Exploring the first aerosol indirect effect over Southeast Asia using a 10-year collocated MODIS, CALIOP, and model dataset
- 1Cooperative Institute for Meteorological Satellite Studies, University of Wisconsin – Madison, Madison, WI 53706, USA
- 2United States Naval Research Laboratory, Monterey, CA 93943, USA
- 3Jet Propulsion Laboratory, Pasadena, CA 91009, USA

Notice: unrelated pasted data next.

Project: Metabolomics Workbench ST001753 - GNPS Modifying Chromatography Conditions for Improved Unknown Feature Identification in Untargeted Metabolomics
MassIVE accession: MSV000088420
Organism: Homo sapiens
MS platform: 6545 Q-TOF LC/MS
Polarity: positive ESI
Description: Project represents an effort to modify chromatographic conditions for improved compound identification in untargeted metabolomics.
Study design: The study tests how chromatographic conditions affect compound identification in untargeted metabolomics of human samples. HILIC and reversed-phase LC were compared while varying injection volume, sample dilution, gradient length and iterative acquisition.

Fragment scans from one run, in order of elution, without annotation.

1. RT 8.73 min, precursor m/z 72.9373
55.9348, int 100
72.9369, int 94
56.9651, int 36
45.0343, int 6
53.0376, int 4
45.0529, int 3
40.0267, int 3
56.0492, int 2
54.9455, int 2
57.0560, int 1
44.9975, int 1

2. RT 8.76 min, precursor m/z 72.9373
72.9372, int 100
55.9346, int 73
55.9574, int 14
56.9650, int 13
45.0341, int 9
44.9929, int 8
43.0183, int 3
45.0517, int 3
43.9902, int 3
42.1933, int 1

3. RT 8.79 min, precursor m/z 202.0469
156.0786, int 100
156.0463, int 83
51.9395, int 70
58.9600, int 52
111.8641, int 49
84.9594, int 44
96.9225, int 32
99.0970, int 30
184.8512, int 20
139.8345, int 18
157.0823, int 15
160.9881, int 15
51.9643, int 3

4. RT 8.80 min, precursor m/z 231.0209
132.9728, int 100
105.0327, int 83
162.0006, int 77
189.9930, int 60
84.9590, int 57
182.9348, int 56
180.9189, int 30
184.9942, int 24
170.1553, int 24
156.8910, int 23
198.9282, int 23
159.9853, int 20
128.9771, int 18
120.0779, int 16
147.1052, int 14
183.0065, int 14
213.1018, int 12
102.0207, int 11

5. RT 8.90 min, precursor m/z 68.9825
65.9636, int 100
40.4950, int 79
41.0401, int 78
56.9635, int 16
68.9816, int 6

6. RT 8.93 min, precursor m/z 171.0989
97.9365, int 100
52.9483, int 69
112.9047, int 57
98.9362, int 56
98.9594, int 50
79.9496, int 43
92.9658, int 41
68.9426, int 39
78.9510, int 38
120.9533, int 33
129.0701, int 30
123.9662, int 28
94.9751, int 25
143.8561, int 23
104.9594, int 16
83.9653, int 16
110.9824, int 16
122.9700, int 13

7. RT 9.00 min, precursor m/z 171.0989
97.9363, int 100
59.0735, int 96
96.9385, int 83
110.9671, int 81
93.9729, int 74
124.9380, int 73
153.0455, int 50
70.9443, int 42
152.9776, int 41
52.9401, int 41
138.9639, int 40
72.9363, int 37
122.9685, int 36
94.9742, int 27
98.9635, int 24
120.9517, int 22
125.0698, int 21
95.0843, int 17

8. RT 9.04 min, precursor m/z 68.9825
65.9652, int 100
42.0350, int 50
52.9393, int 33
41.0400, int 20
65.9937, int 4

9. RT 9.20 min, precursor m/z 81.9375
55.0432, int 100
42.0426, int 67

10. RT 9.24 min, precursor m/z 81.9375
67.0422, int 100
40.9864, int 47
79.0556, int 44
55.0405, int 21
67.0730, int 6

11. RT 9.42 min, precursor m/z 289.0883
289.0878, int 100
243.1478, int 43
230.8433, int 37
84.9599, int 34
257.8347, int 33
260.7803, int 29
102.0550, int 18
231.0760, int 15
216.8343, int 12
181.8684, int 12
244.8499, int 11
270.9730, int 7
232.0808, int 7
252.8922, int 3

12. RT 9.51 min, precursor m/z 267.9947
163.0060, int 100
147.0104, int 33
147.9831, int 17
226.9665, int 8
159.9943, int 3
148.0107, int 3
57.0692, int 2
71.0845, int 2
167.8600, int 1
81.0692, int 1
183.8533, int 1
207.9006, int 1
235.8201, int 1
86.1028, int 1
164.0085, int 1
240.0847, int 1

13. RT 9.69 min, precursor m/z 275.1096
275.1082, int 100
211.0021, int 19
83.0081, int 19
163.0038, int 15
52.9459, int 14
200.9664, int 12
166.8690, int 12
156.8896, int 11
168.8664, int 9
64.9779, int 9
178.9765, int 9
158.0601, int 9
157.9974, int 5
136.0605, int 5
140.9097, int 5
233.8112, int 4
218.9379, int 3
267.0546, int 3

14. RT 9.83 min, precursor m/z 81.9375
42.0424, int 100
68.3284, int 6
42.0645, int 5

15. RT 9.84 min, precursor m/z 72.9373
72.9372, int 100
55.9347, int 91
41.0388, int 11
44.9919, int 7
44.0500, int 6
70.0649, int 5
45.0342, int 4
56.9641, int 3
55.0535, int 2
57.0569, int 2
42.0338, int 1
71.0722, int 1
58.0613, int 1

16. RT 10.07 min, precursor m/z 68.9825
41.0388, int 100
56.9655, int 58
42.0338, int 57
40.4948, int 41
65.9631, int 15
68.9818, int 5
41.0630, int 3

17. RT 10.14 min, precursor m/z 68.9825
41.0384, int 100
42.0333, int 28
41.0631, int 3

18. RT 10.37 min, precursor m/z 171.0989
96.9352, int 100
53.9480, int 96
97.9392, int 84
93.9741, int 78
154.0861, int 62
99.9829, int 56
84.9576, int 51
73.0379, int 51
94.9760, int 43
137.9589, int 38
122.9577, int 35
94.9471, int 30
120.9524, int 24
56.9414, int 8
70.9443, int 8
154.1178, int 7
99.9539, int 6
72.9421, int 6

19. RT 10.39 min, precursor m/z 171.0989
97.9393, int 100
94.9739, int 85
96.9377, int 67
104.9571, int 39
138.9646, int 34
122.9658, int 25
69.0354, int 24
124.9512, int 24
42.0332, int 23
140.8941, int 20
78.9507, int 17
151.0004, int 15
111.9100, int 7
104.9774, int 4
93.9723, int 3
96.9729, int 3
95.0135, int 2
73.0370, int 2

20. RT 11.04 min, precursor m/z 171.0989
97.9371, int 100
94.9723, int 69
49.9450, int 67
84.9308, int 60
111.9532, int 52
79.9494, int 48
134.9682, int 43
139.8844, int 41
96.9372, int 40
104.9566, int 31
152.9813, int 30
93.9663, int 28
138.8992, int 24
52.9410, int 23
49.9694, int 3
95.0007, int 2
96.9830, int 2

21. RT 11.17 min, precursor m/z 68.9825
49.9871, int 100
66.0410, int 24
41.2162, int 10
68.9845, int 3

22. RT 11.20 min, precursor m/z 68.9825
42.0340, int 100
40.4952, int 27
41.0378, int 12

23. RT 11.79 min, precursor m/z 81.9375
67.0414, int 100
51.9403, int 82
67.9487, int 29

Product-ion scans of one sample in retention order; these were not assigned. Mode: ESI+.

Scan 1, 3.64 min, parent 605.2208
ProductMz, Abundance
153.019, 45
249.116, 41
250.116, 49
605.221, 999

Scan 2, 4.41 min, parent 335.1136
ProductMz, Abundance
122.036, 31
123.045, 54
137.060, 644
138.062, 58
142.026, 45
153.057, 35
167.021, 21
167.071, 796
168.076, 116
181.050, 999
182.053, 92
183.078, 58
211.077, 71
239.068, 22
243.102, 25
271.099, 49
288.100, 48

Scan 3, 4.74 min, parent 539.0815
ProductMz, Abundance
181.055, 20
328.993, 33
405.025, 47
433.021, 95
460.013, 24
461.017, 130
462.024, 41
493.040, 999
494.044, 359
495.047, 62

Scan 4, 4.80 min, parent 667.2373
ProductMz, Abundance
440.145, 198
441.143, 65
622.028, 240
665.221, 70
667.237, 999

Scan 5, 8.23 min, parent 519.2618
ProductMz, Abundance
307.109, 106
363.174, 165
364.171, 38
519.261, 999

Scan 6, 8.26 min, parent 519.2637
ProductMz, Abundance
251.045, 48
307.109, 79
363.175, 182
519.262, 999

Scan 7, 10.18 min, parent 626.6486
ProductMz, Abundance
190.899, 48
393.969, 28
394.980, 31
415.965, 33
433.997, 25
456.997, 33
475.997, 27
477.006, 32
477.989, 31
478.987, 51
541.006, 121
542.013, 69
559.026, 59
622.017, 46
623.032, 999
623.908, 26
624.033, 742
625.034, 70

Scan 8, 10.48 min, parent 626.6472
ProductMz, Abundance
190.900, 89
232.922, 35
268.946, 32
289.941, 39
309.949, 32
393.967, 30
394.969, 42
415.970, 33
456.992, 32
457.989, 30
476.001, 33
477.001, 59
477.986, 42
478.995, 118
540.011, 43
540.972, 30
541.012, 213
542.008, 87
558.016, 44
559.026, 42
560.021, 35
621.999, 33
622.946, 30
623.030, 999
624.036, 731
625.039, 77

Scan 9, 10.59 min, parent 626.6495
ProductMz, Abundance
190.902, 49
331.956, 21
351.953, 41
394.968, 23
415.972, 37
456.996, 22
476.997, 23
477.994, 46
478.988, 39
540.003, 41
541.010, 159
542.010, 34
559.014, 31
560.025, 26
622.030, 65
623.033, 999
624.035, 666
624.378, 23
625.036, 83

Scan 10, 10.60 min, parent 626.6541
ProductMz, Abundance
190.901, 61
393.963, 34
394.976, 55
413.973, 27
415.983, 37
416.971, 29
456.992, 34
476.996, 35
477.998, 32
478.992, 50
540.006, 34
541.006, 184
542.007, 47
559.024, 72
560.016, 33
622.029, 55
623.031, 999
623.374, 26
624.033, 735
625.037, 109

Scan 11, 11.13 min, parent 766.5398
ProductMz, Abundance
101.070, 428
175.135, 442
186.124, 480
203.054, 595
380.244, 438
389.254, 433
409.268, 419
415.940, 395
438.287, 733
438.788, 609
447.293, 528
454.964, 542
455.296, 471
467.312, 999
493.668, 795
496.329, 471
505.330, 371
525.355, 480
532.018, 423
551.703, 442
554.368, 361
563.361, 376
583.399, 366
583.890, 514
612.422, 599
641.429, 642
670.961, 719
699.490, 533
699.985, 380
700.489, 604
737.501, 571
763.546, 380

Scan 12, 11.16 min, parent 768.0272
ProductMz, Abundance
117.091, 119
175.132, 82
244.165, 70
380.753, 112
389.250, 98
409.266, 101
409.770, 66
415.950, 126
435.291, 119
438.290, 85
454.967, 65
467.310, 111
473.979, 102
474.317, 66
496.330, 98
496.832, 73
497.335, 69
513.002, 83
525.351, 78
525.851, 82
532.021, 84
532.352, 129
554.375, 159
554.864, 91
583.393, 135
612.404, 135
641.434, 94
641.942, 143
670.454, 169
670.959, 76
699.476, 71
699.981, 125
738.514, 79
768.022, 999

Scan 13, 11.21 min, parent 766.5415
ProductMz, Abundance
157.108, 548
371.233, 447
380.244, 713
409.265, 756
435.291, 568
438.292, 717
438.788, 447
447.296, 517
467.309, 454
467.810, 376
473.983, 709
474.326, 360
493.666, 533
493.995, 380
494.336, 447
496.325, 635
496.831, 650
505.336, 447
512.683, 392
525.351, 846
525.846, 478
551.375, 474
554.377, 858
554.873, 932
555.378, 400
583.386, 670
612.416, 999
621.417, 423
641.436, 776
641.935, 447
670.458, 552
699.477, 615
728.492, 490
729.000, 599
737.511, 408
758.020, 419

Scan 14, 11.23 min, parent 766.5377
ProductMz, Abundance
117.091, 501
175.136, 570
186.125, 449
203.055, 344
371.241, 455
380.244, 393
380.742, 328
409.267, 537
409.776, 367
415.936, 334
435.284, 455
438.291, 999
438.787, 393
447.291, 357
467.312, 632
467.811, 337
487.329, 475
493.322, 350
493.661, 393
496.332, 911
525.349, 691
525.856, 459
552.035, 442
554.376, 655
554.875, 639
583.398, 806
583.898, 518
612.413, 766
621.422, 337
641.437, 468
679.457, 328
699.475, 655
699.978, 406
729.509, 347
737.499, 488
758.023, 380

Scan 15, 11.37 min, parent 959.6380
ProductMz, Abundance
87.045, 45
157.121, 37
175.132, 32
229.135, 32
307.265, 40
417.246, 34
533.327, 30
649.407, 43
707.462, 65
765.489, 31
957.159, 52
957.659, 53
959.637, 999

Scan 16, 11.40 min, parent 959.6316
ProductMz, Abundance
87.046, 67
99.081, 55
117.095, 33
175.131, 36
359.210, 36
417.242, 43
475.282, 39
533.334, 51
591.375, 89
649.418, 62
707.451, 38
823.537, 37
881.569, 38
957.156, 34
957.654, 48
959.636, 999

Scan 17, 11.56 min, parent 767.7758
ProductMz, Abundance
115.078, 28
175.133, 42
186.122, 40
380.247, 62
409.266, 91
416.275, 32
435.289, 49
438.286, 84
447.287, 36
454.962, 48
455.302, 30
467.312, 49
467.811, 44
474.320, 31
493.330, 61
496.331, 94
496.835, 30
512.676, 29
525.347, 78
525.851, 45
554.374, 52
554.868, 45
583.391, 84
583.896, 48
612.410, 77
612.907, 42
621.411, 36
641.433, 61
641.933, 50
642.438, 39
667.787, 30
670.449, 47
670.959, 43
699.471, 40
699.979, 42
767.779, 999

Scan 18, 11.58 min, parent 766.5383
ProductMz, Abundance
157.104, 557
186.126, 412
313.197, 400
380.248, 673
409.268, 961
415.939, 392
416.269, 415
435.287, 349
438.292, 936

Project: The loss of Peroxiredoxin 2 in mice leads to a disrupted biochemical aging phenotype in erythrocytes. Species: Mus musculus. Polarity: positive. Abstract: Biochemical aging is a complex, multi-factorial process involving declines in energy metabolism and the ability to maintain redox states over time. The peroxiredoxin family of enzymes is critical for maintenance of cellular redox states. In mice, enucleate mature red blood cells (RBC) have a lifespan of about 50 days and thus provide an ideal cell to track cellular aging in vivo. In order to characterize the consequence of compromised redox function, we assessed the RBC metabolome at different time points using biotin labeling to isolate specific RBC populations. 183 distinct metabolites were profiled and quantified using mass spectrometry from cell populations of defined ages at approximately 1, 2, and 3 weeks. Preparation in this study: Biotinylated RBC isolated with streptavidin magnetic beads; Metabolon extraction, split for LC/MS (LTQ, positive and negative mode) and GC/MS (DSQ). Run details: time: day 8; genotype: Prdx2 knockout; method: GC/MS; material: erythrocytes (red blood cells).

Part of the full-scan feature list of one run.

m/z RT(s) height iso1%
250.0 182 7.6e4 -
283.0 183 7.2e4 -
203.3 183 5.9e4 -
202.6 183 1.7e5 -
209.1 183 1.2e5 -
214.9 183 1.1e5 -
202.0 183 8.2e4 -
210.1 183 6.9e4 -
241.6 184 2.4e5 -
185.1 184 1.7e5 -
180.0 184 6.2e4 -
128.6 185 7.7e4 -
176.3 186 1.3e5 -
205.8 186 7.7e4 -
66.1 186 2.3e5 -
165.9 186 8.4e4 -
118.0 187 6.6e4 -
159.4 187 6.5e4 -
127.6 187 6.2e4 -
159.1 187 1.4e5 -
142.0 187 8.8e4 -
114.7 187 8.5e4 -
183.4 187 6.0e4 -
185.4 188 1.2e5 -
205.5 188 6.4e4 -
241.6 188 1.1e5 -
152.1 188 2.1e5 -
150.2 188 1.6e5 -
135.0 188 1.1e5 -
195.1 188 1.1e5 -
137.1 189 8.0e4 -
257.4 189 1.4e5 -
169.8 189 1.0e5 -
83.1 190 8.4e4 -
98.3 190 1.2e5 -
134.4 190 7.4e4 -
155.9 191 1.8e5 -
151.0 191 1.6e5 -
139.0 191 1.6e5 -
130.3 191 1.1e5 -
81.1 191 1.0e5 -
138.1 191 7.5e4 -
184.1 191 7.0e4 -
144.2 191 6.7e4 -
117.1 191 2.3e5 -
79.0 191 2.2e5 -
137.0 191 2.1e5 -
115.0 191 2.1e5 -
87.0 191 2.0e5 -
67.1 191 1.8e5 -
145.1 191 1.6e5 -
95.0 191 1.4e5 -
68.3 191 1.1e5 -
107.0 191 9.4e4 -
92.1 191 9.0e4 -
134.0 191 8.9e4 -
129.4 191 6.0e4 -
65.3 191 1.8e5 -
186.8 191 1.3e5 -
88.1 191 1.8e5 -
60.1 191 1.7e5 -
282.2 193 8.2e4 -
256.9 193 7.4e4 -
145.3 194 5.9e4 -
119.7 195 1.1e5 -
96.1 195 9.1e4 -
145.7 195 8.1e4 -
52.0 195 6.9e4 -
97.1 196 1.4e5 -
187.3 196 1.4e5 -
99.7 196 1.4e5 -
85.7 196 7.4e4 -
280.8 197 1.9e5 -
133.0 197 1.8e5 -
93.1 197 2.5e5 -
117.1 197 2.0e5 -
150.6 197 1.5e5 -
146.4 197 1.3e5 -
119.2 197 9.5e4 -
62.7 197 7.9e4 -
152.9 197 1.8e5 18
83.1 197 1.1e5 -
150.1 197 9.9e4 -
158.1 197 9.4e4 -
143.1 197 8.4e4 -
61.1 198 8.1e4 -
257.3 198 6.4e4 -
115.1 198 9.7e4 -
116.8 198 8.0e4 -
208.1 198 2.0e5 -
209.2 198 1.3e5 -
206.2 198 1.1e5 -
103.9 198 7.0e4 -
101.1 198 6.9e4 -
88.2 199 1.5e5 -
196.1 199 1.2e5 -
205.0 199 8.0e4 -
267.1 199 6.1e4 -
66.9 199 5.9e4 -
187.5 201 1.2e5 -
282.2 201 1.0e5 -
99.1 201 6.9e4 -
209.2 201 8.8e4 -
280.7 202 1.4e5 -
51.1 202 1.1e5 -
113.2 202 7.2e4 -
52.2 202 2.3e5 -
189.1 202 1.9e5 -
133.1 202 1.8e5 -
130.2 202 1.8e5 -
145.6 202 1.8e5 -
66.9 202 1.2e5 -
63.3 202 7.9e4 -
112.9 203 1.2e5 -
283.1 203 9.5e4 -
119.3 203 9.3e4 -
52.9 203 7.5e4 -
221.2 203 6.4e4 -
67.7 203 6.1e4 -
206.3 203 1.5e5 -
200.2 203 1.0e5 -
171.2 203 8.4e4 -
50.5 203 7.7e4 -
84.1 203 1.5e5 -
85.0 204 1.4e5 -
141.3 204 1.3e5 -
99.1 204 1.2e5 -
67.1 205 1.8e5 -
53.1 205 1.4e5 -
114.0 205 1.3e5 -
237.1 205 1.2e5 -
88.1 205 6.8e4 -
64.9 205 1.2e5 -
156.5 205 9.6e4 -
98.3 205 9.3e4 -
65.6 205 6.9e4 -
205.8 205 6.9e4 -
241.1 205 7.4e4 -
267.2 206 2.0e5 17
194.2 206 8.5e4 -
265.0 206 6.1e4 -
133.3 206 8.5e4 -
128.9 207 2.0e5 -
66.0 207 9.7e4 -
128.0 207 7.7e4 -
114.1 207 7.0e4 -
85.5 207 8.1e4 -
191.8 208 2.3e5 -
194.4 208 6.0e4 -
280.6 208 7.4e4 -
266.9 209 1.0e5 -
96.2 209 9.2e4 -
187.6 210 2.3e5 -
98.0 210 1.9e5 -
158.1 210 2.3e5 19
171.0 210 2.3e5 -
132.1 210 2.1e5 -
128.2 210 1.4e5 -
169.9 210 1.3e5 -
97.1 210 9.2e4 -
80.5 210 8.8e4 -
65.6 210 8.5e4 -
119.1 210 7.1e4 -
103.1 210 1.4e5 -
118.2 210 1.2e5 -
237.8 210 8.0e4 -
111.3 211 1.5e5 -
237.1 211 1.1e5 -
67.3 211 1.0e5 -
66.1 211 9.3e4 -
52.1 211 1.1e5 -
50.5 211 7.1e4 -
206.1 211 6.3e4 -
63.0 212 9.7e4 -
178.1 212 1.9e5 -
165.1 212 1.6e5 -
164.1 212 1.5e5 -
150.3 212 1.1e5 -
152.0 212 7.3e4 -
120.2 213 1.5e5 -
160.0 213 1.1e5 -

Abstract. Satellite observations and model simulations cannot, by themselves, give full insight into the complex relationships between aerosols and clouds. This is especially true over Southeast Asia, an area that is particularly sensitive to changes in precipitation yet poses some of the world's largest observability and predictability challenges. We present a new collocated dataset, the Curtain Cloud-Aerosol Regional A-Train dataset, or CCARA. CCARA includes collocated satellite observations from Aqua's Moderate-resolution Imaging Spectroradiometer (MODIS) and the Cloud-Aerosol Lidar with Orthogonal Polarization (CALIOP) with the Navy Aerosol Analysis and Prediction System (NAAPS). The CCARA dataset is designed with the capability to investigate aerosol–cloud relationships in regions with limited aerosol retrievals due to high cloud amounts by leveraging the NAAPS model reanalysis of aerosol concentration in these regions. This combined aerosol and cloud dataset provides coincident and vertically resolved cloud and aerosol observations for 2006–2016. Using the model reanalysis aerosol fields from the NAAPS and coincident cloud liquid effective radius retrievals from MODIS (cirrus contamination using CALIOP), we investigate the first aerosol indirect effect in Southeast Asia. We find that, as expected, aerosol loading anti-correlates with cloud effective radius, with maximum sensitivity in cumulous mediocris clouds with heights in the 3–4.5 km level. The highest susceptibilities in droplet effective radius to modeled perturbations in particle concentrations were found in the more remote and pristine regions of the western Pacific Ocean and Indian Ocean. Conversely, there was much less variability in cloud droplet size near emission sources over both land and water. We hypothesize this is suggestive of a high aerosol background already saturated with cloud condensation nuclei even during the relatively clean periods, in contrast to the remote ocean regions, which have periods where the aerosol concentrations are low enough to allow for larger droplet growth.